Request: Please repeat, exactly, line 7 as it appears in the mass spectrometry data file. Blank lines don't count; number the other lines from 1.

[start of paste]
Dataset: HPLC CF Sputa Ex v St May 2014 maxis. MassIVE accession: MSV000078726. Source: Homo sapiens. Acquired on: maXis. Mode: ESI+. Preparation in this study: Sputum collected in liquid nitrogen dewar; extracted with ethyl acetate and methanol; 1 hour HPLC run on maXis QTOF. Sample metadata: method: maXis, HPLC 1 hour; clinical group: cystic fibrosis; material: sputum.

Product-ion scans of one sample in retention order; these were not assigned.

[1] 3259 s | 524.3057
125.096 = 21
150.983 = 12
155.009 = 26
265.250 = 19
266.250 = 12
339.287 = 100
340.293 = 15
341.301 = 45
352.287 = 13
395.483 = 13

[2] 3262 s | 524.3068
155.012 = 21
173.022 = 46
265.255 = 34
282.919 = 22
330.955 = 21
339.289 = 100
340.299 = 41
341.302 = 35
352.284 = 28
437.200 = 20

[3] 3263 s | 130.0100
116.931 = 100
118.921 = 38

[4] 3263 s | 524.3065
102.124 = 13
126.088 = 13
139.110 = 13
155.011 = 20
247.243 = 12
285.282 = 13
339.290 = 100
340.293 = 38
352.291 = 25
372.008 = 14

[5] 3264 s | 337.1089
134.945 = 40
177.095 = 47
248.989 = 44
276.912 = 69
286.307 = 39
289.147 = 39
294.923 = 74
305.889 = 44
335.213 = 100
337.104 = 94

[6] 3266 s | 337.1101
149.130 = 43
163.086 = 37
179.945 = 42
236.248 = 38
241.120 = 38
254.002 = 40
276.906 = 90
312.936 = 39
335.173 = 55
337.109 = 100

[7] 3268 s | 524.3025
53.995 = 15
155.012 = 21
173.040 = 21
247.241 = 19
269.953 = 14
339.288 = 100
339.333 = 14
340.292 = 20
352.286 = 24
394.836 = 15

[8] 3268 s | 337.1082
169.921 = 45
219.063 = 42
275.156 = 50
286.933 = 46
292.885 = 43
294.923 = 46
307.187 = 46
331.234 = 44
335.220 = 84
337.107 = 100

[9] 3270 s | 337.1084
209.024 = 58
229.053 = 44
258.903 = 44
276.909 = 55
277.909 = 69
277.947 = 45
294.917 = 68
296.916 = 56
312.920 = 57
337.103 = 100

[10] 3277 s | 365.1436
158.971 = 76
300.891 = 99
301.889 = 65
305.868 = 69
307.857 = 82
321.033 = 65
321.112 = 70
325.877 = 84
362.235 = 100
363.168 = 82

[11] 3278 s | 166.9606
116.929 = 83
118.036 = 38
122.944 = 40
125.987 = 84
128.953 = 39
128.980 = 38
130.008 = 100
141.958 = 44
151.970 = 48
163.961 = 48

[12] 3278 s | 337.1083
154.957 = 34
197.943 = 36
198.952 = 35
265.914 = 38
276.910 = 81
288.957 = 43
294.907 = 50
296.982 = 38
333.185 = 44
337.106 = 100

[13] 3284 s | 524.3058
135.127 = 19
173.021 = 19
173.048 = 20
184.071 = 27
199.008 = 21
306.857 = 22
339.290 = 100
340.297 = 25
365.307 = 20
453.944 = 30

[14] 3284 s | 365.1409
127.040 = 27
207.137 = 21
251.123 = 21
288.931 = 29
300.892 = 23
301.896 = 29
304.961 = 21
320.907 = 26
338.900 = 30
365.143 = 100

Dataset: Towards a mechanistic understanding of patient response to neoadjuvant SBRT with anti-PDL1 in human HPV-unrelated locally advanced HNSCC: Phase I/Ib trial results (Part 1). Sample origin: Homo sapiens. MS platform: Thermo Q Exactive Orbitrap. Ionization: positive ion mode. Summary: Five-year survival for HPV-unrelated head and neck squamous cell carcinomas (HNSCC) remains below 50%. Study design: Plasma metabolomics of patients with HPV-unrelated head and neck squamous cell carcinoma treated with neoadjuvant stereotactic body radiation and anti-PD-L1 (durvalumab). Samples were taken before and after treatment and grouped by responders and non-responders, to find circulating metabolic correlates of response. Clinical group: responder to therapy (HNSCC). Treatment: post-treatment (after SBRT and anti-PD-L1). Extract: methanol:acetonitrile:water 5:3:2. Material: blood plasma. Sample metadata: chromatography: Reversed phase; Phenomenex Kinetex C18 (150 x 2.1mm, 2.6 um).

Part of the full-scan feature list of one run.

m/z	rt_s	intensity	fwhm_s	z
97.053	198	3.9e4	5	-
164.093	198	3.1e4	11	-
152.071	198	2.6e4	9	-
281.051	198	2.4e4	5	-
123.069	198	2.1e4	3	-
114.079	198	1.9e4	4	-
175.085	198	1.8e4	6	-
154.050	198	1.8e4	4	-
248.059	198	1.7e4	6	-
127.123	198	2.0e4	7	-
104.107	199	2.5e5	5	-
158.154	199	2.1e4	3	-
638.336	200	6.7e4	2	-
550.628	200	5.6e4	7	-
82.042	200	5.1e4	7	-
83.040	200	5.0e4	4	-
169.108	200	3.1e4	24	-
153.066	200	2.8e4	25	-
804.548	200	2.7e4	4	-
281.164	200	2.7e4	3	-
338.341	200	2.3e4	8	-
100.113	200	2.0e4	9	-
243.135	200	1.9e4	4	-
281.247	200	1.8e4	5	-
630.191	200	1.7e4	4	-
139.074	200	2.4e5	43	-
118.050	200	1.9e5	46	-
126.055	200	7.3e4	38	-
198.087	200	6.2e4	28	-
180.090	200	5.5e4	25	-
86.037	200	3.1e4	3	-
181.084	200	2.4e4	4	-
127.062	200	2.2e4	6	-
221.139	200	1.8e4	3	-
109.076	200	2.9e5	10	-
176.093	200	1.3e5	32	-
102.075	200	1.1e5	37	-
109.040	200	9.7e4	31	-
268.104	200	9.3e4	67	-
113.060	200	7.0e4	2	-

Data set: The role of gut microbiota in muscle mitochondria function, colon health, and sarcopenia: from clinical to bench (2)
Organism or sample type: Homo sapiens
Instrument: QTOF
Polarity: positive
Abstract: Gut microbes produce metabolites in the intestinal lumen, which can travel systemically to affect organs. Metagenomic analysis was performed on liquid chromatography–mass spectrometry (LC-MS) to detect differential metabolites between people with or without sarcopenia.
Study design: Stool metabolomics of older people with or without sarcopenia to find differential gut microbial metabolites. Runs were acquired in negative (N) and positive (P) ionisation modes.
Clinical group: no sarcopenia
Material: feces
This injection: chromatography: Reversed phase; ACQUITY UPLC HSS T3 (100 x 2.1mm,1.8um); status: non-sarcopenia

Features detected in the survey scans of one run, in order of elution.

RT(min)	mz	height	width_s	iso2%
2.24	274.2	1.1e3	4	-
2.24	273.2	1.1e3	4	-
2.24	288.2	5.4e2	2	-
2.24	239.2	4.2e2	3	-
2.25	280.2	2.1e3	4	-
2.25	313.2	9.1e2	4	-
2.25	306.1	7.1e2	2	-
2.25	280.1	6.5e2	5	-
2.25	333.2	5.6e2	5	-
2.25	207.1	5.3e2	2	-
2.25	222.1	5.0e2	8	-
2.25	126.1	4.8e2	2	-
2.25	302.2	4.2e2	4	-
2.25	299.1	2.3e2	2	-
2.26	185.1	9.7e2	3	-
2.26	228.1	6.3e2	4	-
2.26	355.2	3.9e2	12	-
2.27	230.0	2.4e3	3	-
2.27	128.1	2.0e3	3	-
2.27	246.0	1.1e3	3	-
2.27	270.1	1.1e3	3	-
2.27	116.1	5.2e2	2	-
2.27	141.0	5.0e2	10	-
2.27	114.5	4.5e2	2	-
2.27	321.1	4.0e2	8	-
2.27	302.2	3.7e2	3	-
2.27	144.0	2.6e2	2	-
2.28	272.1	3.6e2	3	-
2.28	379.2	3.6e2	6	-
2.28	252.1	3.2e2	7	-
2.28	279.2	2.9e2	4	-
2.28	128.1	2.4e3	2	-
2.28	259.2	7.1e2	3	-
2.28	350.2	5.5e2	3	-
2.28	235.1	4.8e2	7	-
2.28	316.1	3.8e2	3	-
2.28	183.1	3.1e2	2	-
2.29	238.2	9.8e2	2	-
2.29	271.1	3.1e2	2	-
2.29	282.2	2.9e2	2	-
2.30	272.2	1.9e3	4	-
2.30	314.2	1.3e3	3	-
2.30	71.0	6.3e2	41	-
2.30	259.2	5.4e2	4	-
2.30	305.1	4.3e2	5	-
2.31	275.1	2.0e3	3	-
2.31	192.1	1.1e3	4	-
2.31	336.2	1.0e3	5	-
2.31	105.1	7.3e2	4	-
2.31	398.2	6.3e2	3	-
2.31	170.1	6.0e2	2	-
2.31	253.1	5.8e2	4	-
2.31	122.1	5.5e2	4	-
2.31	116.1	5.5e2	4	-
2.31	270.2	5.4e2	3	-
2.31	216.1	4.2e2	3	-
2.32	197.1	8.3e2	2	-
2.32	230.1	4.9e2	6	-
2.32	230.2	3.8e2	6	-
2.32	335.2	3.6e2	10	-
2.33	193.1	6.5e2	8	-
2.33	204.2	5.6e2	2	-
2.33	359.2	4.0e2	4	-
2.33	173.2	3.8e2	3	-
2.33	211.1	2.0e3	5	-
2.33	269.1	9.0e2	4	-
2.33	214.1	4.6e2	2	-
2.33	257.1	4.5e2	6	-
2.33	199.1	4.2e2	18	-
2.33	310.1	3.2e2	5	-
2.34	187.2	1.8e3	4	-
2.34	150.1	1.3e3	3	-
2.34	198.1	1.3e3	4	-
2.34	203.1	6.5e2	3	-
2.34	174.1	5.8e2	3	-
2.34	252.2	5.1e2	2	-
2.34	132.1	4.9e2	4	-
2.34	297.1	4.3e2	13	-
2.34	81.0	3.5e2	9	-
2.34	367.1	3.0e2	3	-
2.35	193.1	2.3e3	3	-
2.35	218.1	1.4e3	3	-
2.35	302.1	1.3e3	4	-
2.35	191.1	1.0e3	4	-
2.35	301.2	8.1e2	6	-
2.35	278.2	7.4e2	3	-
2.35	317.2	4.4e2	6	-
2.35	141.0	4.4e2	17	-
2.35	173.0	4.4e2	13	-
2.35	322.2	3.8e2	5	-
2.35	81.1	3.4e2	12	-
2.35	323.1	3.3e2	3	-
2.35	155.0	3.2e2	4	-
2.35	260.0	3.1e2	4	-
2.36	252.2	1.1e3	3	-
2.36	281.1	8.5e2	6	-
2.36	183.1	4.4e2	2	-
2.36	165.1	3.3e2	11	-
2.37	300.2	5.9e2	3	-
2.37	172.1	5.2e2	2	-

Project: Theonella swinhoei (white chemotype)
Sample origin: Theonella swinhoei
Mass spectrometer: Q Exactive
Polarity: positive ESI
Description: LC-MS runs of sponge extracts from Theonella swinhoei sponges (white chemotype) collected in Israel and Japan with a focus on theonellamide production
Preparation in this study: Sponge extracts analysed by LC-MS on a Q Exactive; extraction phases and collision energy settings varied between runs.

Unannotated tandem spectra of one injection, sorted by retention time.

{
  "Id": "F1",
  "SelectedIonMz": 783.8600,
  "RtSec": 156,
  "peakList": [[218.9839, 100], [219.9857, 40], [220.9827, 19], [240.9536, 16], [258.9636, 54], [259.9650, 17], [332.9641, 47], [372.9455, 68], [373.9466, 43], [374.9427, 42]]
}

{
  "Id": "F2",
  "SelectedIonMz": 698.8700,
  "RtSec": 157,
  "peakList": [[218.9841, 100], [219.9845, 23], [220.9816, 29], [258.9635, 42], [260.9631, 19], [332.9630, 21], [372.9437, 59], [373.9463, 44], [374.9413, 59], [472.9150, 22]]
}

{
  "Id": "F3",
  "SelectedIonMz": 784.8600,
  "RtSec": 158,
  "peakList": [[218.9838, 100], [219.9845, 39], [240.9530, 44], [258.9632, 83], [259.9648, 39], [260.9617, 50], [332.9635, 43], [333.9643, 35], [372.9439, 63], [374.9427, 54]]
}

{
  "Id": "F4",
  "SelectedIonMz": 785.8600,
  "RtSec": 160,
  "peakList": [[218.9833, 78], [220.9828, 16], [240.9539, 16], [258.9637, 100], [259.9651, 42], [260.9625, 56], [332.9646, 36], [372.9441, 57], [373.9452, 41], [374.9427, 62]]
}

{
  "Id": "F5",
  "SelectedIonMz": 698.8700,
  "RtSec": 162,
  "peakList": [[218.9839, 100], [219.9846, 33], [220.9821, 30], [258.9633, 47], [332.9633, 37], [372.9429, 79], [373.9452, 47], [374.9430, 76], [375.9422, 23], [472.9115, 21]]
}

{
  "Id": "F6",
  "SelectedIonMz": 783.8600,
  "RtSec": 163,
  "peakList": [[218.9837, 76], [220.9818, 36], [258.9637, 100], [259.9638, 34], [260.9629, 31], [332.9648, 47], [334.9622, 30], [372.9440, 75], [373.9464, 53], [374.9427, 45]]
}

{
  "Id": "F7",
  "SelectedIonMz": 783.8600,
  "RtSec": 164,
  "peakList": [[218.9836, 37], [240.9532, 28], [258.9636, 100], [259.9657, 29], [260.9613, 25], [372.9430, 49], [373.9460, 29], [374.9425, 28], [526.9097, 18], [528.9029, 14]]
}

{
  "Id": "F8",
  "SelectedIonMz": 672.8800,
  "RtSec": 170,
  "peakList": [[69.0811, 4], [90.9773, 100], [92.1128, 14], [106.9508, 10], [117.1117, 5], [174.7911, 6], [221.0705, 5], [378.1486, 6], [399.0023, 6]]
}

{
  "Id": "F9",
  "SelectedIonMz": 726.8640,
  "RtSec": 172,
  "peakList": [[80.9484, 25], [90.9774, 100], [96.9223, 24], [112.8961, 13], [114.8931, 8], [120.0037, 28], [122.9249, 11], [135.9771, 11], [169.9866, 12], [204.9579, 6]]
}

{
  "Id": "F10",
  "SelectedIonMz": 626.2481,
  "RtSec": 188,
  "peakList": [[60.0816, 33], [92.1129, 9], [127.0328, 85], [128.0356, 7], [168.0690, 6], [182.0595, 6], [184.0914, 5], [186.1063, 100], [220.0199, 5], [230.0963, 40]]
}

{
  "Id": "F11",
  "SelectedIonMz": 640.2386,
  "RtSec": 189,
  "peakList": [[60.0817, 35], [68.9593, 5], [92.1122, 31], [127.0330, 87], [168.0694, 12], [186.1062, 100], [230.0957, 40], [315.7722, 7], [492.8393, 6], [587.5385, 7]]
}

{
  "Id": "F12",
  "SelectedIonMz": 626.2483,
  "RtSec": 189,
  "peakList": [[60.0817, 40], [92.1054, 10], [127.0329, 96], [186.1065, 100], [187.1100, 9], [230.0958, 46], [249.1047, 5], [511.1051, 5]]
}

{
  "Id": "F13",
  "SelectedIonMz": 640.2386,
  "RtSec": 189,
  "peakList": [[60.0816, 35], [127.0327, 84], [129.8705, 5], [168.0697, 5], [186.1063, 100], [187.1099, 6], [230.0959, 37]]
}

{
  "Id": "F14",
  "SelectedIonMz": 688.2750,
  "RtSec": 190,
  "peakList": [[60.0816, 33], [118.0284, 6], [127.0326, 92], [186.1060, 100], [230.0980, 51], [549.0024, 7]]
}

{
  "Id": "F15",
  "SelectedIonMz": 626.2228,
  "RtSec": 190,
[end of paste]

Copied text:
265.250 = 19